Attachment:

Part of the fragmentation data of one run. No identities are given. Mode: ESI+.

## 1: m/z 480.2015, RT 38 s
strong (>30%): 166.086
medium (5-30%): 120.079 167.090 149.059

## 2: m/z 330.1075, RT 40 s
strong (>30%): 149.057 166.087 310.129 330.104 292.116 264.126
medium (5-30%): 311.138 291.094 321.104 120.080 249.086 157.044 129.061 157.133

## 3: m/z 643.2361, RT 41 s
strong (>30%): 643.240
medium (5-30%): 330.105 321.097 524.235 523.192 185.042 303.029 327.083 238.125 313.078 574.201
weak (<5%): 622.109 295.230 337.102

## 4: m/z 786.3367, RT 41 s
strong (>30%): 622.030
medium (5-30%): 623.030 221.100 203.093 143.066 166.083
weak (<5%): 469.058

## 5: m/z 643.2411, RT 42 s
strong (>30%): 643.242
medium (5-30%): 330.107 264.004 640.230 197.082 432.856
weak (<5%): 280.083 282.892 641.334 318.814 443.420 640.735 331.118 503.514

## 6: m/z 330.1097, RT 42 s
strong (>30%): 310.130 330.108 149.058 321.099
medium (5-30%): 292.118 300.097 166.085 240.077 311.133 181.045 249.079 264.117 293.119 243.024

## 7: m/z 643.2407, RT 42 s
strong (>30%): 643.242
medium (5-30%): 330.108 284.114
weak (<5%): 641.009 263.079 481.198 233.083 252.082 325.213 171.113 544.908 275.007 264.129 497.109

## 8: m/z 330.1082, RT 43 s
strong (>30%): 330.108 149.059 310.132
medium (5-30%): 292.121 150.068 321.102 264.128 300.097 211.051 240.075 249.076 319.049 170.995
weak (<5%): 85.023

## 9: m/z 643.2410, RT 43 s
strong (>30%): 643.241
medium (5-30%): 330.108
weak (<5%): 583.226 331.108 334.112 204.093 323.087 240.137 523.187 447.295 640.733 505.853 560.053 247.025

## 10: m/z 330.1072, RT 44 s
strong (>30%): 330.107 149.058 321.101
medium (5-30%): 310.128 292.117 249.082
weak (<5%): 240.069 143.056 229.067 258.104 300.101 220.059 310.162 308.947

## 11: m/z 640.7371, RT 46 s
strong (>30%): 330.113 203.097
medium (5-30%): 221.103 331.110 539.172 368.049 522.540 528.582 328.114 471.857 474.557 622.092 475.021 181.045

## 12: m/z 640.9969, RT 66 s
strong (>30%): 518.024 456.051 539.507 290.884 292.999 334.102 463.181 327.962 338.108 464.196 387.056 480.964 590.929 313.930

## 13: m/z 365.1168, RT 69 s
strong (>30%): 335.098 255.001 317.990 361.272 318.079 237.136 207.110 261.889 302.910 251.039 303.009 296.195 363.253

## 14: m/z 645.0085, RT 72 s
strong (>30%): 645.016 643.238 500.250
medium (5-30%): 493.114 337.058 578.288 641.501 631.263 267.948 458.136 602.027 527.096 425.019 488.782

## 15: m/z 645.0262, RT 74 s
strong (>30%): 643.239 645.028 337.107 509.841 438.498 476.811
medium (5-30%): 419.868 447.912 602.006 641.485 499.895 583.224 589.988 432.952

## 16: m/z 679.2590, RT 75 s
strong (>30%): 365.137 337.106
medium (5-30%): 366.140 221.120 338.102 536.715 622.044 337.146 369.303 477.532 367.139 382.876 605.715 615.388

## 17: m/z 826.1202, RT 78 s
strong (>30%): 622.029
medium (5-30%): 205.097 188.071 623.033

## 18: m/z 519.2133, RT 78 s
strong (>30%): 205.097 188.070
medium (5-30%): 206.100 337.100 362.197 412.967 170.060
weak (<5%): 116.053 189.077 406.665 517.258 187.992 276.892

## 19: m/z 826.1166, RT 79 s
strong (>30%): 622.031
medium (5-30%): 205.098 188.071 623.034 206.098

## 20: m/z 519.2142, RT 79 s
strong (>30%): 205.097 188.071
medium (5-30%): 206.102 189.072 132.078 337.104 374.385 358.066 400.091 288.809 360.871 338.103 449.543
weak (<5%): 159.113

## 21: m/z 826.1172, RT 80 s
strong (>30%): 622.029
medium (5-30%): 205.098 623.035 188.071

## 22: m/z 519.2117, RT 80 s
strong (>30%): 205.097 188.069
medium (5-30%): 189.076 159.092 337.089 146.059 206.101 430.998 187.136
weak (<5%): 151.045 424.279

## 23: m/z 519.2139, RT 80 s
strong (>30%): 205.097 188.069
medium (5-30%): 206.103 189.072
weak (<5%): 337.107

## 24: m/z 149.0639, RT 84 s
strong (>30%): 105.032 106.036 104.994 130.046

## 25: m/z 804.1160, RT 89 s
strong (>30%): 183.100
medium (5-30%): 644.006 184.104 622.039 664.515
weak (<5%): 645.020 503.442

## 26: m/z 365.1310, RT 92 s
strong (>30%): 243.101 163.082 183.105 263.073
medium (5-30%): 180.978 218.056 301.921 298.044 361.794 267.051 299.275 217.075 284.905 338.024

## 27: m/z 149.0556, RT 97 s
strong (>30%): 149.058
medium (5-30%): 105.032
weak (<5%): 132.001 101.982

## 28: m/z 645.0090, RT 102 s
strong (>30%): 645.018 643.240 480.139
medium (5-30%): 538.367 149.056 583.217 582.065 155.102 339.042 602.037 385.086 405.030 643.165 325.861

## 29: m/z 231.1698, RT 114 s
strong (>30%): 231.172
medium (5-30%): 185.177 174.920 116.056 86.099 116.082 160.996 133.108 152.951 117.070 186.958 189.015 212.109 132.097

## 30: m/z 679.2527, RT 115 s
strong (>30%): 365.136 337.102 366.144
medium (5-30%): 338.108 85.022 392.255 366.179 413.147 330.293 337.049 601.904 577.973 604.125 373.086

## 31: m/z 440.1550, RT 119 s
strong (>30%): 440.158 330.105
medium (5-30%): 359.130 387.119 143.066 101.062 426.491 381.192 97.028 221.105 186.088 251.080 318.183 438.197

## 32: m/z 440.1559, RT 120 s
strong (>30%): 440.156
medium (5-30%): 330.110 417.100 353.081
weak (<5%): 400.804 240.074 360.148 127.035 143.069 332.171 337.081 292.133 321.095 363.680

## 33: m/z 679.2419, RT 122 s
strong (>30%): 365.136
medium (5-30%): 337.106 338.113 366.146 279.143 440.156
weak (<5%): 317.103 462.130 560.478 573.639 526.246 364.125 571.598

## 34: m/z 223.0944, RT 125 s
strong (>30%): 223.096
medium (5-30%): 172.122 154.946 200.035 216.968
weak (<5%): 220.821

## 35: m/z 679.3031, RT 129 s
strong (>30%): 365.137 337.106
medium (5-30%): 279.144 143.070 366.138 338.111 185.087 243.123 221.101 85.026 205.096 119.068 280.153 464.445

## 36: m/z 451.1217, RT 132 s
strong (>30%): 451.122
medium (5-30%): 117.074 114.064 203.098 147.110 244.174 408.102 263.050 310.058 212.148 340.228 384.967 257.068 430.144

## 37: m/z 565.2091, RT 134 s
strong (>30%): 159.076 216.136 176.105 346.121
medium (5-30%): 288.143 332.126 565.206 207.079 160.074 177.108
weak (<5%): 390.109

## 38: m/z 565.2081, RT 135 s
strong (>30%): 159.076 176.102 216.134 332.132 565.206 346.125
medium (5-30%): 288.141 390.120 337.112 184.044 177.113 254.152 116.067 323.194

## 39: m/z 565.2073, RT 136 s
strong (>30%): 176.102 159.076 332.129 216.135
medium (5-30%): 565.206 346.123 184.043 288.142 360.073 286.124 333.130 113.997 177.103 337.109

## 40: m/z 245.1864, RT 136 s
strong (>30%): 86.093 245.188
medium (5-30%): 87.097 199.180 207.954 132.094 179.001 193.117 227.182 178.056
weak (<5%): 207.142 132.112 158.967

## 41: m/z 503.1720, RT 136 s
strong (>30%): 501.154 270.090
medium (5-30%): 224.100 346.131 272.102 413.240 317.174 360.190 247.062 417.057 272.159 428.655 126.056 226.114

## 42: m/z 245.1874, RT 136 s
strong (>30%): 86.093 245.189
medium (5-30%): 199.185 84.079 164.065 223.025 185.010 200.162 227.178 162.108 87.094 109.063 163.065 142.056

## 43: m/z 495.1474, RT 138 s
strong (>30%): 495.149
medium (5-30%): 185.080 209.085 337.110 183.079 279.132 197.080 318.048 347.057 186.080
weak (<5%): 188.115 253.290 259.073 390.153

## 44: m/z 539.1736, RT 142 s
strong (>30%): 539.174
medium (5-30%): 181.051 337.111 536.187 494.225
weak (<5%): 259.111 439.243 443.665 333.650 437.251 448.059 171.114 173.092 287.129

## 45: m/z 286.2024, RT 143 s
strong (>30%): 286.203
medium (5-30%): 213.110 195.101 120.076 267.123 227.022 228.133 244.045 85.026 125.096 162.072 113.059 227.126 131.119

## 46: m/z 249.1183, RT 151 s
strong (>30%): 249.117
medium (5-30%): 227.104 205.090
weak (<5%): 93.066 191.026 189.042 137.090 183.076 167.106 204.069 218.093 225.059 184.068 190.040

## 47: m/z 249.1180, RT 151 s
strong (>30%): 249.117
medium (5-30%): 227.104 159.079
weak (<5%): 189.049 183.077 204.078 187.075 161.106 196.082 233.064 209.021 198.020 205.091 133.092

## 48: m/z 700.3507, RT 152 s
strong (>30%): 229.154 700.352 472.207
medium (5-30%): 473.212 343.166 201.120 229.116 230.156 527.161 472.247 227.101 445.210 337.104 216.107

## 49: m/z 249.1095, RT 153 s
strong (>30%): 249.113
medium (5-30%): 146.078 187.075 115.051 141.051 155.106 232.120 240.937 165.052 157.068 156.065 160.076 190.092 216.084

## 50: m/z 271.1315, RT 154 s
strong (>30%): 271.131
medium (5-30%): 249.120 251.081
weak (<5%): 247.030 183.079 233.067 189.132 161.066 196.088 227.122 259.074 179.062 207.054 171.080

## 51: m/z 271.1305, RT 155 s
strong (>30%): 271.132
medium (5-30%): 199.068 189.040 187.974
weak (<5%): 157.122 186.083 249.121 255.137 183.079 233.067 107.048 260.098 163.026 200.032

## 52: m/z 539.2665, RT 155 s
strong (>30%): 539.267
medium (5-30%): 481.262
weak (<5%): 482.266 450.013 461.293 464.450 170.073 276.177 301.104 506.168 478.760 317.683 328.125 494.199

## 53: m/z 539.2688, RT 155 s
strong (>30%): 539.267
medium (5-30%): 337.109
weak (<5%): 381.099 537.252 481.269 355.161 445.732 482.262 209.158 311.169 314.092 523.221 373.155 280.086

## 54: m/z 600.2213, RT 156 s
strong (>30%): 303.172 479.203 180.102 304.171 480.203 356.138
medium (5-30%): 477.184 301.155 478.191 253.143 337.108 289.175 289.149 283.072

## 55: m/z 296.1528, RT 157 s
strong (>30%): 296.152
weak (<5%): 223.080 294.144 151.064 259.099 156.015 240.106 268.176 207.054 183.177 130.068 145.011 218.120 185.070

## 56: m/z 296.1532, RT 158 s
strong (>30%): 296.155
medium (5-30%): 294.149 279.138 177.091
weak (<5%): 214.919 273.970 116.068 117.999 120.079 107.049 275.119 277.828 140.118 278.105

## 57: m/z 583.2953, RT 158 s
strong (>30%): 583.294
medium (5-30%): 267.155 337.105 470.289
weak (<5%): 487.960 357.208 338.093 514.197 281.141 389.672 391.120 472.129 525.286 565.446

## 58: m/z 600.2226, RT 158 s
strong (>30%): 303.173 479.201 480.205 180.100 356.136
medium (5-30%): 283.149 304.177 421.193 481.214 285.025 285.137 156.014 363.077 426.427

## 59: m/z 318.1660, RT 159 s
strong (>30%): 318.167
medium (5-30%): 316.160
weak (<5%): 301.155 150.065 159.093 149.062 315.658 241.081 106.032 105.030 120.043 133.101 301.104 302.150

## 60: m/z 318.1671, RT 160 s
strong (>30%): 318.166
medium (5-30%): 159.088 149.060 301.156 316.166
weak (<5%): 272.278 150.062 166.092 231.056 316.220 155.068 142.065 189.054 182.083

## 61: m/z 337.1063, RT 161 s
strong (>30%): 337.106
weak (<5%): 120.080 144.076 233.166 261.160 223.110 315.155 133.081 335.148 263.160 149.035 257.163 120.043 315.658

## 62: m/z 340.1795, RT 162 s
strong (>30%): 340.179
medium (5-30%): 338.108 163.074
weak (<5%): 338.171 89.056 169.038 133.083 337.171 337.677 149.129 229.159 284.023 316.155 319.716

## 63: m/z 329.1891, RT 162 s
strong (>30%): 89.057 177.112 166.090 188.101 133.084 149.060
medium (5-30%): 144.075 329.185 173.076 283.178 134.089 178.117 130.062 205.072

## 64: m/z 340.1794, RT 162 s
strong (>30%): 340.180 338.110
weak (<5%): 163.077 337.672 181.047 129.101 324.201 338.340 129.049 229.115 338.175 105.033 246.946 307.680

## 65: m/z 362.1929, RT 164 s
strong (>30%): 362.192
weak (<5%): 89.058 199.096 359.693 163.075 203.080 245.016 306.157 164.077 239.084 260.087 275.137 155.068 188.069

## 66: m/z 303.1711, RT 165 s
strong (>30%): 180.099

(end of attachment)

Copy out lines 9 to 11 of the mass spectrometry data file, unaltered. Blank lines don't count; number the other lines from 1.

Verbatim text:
strong (>30%): 643.240
medium (5-30%): 330.105 321.097 524.235 523.192 185.042 303.029 327.083 238.125 313.078 574.201
weak (<5%): 622.109 295.230 337.102